Seanad debates

Wednesday, 31 May 2017

10:30 am

Photo of Patrick O'DonovanPatrick O'Donovan (Limerick County, Fine Gael) | Oireachtas source

Just check the map. I agree with the Senator with regard to accessibility and this is not only an issue for people with disabilities but also for young parents. We had an experience recently where we went to London and it was horrendous pushing a buggy around. Try it sometime. As I said to my wife, God only knows how a person with a disability would manoeuvre around. It is right to acknowledge that a lot of progress has been made in Ireland but for people with disabilities and for young parents especially, accessibility is a problem. We came to Dublin in the not so distant past and there was a sign in a pub on the southside of this city, I will not name the suburb because people will find it, saying 'no buggies'. That is not welcoming in this day and age.

I want to address the comments of the Senators who had the courtesy to stay. Some did not even come to my opening comment, came in then and criticised us for not doing enough and then did not stay for the closing remarks, so I will not refer to Senator Mullen's comments.

Regarding VAT, it would be completely remiss of me if I did not take issue with the suggestion that sustaining the 9% VAT rate was not a good idea when we needed it in the last budget. My view is that it should be sustained into the future. Senator Ó Clochartaigh referred to the roads into Connemara. I can tell the Senator that there will be very few people travelling those roads if his colleague gets his way because at the end of the day we are not yet in a situation, from a regional tourism point of view, where we can throw the baby out with the bath water. Talk to any hotelier in provincial Ireland, in my part of the country or in Senator Ned O'Sullivan's part of the country or anywhere else, and the stark reality is that the 9% VAT rate is still needed in provincial Ireland. We cannot regionalise VAT, much as I would like to, so it is completely irresponsible for a party to suggest that we should just abolish it. Approximately 35,000 people are at work in Irish tourism and hospitality today, more than when we went into government in 2011, and two measures contributed massively to that. The first was the abolition of the travel tax. There was a time when we charged people to get into and get out Ireland - how cracked was that? The second was the 9% VAT rate. I do not make any apologies for that to anybody. It was the right thing to do, it was the right thing to do in the last budget and I hope it is sustained. I am not the Minister for Finance but I hope the new Minister for Finance will take this on board.

Senator Byrne raised the issue of training. She is right, the speed at which we are getting training out there is not acceptable. We will hopefully have news on this shortly through Fáilte Ireland and through the officials in my own Department. At the rate at which apprenticeships are being rolled out at the moment, it would take an average of 30 years to get through a hotel. That is completely unacceptable. I am not in favour of a new agency but Senator Byrne is right. There is a blueprint already through the education and training boards and I know that Senator Humphreys also raised this issue with me before on a commencement matter here. It is a matter that I am taking seriously.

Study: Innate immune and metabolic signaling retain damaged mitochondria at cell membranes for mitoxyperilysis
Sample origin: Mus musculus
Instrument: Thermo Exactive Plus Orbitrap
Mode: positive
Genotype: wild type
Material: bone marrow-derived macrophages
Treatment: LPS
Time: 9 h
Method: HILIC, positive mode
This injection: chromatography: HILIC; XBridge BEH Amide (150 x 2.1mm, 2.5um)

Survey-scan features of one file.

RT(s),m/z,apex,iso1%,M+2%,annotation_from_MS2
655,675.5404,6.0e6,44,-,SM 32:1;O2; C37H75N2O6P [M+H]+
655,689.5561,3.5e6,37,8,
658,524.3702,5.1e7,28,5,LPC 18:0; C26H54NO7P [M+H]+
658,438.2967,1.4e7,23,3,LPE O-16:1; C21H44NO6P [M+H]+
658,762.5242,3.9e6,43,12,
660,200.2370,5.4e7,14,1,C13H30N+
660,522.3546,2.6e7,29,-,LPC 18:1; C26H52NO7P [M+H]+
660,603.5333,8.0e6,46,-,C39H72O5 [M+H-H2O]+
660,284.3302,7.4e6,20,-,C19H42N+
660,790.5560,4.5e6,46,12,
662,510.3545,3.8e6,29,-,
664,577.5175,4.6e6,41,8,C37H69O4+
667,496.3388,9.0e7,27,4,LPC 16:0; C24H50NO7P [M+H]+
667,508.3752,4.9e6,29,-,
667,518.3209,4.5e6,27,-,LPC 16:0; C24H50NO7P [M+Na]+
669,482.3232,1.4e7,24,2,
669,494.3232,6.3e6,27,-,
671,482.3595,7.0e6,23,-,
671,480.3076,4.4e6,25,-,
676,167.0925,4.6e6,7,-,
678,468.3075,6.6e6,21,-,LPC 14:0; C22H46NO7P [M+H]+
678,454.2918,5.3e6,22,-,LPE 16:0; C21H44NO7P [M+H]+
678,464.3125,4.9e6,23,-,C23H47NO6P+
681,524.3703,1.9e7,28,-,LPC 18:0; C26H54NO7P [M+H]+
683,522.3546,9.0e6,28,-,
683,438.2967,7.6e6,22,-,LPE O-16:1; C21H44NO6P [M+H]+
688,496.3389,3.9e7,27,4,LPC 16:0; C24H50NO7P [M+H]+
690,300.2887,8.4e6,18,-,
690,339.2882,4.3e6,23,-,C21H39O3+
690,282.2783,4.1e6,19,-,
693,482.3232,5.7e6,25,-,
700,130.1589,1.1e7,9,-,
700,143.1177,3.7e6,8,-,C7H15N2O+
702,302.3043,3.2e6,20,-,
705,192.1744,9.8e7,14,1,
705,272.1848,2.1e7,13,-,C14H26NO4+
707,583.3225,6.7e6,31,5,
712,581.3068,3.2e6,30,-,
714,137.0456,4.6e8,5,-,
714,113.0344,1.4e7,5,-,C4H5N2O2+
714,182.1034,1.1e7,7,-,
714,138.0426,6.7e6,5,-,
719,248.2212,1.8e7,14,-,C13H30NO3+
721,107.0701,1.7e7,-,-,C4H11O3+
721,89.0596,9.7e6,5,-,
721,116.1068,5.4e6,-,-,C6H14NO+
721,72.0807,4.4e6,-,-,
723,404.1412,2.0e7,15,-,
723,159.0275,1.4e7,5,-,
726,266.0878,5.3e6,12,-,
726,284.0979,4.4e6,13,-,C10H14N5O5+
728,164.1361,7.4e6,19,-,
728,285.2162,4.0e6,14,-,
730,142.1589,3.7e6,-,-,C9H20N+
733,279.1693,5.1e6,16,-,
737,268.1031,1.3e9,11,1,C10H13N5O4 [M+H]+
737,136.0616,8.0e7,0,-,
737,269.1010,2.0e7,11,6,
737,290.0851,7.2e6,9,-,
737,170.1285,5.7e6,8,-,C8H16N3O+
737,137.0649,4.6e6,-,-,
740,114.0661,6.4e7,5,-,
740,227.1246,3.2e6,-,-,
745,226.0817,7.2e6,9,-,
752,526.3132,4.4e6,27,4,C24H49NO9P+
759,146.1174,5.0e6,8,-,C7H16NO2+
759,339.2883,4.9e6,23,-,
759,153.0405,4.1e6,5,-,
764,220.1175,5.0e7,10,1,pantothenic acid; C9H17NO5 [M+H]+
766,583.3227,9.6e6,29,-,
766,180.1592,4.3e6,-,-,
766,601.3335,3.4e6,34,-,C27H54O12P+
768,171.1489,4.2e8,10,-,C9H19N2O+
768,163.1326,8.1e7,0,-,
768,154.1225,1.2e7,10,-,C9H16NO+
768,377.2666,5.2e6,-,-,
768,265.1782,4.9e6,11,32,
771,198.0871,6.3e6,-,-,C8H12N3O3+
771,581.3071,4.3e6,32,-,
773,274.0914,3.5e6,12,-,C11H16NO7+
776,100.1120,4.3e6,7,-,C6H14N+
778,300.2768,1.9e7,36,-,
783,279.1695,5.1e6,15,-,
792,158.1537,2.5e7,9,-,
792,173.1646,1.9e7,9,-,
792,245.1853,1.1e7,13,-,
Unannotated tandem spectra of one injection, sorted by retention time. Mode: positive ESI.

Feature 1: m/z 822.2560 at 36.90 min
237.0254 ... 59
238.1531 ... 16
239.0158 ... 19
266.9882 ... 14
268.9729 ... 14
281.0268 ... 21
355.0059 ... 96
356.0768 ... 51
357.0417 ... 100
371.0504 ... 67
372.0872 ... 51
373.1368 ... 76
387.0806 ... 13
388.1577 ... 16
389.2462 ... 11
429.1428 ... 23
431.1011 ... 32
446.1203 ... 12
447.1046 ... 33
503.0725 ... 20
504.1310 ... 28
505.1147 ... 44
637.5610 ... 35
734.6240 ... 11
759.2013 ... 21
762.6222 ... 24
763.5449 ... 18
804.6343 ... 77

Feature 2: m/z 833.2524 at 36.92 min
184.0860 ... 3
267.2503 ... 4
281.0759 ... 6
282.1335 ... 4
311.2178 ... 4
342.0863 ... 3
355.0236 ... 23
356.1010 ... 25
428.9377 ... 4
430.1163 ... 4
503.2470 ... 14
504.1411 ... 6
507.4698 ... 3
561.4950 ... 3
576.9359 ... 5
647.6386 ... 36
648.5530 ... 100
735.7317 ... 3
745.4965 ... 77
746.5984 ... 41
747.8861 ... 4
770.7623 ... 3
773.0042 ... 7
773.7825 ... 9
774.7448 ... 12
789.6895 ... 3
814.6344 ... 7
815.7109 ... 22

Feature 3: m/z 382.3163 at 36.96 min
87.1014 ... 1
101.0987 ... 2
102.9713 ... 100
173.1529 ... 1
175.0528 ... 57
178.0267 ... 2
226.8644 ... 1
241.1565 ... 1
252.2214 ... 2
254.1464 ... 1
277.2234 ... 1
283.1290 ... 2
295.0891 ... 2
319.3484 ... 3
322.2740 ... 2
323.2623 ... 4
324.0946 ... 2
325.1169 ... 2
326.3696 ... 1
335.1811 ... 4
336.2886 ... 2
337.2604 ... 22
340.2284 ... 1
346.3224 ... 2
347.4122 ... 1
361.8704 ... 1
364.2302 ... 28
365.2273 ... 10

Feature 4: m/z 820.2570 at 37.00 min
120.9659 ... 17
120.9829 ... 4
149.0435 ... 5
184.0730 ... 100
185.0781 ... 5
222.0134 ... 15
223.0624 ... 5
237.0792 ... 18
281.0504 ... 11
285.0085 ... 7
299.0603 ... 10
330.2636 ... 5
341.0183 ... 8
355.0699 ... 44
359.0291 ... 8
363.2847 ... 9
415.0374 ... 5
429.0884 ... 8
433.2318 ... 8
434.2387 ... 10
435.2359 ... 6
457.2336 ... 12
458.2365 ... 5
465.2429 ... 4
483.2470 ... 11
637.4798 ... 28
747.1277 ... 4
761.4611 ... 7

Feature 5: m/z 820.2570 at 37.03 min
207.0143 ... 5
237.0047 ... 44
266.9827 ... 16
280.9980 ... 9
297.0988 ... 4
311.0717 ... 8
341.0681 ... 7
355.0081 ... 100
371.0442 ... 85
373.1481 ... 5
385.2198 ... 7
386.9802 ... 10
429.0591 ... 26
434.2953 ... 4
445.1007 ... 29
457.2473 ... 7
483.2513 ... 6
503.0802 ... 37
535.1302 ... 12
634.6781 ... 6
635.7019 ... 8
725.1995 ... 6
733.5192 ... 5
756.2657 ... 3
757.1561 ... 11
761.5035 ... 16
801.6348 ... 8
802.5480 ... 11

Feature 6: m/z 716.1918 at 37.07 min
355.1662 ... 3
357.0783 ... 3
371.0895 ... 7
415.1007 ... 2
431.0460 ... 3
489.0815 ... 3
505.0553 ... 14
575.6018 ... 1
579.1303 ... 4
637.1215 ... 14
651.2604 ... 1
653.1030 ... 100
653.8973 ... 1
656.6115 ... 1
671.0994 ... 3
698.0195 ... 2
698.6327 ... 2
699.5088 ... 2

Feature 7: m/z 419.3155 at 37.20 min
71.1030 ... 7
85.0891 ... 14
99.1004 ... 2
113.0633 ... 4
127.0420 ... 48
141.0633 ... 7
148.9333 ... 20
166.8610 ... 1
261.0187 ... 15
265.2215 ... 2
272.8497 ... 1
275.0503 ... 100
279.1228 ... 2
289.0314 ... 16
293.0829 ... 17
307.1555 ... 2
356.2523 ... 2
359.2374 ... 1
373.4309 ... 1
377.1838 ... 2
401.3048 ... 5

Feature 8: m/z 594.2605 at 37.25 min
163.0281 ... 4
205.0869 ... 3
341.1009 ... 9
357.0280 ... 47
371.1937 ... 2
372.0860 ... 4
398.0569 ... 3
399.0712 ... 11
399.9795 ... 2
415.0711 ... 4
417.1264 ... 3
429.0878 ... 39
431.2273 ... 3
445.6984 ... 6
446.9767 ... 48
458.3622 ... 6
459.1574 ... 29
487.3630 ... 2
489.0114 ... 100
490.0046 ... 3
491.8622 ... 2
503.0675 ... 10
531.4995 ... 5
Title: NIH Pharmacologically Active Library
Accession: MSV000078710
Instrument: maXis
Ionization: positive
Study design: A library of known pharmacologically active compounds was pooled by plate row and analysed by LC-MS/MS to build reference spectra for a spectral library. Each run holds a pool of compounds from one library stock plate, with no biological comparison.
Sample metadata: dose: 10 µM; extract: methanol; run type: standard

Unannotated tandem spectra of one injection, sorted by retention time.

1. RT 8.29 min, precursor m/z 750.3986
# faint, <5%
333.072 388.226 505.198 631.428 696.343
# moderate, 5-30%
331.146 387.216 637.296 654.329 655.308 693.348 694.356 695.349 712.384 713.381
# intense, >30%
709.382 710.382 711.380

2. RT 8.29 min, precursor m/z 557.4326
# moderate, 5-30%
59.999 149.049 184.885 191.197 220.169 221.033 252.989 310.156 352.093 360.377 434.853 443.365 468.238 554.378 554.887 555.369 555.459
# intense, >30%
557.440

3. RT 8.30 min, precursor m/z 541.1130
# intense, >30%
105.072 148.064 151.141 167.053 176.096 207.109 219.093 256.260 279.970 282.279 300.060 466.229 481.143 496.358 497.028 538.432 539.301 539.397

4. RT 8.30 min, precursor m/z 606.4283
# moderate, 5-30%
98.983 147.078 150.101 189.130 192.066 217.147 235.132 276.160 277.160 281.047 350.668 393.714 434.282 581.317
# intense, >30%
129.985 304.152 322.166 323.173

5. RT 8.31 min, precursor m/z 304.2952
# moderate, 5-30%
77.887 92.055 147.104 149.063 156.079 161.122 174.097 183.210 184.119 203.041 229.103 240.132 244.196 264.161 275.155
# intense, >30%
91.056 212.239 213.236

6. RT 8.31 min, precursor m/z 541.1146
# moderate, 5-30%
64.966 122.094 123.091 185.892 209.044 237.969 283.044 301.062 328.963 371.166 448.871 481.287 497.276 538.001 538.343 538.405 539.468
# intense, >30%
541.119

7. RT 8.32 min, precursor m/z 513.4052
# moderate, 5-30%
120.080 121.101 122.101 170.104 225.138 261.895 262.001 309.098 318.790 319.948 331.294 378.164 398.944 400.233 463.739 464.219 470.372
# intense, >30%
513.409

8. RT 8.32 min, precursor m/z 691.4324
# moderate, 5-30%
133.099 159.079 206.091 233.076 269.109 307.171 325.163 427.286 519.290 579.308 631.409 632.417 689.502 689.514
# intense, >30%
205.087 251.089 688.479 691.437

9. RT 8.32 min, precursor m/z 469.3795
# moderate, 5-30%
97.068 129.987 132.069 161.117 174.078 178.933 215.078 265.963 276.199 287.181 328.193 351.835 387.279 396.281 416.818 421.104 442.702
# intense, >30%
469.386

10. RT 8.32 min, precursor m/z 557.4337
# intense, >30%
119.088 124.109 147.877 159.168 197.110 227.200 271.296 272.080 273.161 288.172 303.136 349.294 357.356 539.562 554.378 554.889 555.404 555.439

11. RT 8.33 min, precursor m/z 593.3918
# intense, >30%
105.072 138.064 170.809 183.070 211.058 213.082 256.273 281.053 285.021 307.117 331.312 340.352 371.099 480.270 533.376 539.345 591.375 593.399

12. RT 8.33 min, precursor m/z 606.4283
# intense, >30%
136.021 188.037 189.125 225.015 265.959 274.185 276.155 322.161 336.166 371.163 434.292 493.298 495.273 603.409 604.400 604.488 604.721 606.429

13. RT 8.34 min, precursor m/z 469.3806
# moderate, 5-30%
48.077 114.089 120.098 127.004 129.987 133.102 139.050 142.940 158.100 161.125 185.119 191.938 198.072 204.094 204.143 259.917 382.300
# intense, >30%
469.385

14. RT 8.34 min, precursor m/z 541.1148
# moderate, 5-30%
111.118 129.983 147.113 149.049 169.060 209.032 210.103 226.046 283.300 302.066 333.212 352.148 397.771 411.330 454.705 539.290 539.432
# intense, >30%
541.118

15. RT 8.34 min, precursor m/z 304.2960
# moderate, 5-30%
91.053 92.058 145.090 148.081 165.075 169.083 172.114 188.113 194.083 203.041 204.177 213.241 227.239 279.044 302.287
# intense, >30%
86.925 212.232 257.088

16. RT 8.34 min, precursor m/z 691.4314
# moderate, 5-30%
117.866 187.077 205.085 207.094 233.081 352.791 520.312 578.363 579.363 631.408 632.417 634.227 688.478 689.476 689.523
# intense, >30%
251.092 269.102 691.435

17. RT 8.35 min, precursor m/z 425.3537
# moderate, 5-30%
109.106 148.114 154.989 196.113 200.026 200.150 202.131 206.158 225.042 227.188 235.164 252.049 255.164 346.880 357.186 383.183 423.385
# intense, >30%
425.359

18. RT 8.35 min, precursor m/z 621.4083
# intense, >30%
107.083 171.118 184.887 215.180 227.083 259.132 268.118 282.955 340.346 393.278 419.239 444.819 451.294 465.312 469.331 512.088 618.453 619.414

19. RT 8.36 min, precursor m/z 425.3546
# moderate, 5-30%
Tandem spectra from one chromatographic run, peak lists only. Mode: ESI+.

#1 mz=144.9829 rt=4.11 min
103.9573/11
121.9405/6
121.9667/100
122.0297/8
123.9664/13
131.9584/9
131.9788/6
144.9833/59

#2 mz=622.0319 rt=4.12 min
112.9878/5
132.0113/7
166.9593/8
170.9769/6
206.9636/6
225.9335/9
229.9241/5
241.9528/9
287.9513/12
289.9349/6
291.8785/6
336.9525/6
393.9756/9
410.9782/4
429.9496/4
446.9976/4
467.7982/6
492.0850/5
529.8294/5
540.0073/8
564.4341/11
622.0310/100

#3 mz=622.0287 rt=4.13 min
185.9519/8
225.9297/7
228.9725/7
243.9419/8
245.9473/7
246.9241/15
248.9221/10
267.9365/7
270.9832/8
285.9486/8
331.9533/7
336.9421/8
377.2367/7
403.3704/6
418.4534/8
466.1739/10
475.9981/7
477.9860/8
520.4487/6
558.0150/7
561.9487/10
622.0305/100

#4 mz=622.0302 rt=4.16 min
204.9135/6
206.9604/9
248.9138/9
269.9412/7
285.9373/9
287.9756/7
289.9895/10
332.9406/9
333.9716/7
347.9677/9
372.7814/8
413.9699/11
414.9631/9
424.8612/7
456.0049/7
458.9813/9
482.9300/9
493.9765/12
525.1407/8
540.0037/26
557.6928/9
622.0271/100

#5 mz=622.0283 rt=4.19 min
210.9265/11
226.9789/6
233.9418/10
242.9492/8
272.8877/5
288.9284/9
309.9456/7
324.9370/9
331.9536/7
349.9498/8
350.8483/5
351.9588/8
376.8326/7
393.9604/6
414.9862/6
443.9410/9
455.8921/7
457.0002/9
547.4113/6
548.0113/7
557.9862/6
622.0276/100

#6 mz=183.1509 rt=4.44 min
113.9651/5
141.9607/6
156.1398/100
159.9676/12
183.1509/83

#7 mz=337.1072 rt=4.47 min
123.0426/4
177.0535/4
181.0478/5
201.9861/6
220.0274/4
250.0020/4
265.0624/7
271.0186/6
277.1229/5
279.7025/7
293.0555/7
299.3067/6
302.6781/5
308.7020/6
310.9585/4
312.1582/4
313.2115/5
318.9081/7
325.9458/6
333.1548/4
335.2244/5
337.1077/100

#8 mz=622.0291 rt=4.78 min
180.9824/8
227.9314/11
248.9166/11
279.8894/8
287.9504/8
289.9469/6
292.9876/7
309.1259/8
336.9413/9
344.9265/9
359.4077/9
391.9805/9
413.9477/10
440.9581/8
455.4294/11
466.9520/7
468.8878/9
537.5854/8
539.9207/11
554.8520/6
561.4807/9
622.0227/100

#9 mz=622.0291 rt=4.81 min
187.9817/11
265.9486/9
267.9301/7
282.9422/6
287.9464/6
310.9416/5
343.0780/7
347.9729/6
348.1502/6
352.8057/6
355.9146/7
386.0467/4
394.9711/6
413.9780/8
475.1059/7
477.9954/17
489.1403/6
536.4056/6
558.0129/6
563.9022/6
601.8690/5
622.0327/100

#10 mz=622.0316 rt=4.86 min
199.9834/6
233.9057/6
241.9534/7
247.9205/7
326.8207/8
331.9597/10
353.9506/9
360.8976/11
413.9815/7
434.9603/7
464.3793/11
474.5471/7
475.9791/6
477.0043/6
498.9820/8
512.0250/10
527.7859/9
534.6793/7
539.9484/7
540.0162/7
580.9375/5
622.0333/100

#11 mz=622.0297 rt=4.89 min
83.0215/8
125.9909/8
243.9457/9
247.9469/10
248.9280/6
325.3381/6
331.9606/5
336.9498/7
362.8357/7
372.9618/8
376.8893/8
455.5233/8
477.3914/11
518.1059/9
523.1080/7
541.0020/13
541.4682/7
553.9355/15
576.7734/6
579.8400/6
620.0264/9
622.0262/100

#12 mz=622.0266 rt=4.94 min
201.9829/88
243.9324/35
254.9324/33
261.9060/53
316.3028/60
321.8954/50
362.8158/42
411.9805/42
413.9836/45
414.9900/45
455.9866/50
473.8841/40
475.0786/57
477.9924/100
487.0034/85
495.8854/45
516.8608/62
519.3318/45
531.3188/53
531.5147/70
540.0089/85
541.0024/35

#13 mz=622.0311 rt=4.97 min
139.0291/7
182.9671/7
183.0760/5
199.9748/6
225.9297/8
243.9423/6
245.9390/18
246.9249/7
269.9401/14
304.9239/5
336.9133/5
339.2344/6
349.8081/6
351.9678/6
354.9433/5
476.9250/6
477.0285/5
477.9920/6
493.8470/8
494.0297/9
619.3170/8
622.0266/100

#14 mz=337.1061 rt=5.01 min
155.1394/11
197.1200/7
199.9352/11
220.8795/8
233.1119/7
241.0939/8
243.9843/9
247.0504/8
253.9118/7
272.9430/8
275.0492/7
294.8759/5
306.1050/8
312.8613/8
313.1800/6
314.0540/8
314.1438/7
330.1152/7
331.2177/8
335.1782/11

Several Senators mentioned the midlands. They will be delighted to know that in the not too distant future Fáilte Ireland will be bringing its initial proposals together on this. It is not just about lakes and so on. I have said in both this and the other House that we have an area from east Donegal down to the outskirts of Cork city that needs attention. Fáilte Ireland is already doing that in their capital investment programme and in its marketing programme. That is being primarily driven by the local authority tourism strategies, of which County Tipperary is a fantastic example.

Regarding Ireland's Ancient East, Fáilte Ireland was the developer of this. Its remit under legislation is very clear; it is the national tourism development authority of this jurisdiction. We cannot take brands like Ireland's Ancient East or the Wild Atlantic Way across the Border into another jurisdiction. We can work with them, however, and we are doing that. When I was up in Donegal recently my colleague, Deputy Joe McHugh, pointed out that when one leaves Belfast Airport among the places that one is guided to are the Causeway Coast and the Wild Atlantic Way. That collaboration in local authorities is already happening and airports are addressing it-----


No comments

Log in or join to post a public comment.